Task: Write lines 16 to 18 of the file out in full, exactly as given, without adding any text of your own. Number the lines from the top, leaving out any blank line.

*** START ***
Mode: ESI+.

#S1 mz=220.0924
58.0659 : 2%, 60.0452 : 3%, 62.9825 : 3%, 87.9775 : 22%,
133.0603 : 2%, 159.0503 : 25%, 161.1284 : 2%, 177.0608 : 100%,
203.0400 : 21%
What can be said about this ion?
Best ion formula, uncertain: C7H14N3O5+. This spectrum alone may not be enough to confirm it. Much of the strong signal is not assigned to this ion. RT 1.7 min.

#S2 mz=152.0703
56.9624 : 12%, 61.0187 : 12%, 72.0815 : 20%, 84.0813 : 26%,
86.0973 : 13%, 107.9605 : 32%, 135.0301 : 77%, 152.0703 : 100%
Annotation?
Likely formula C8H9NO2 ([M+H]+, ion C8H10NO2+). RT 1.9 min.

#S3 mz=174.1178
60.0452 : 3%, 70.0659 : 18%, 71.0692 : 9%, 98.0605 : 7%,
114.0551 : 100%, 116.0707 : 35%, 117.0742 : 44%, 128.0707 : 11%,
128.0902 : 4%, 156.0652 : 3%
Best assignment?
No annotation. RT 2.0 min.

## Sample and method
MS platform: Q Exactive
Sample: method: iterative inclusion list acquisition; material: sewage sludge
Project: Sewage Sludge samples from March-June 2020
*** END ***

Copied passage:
128.0902 : 4%, 156.0652 : 3%
Best assignment?
No annotation. RT 2.0 min.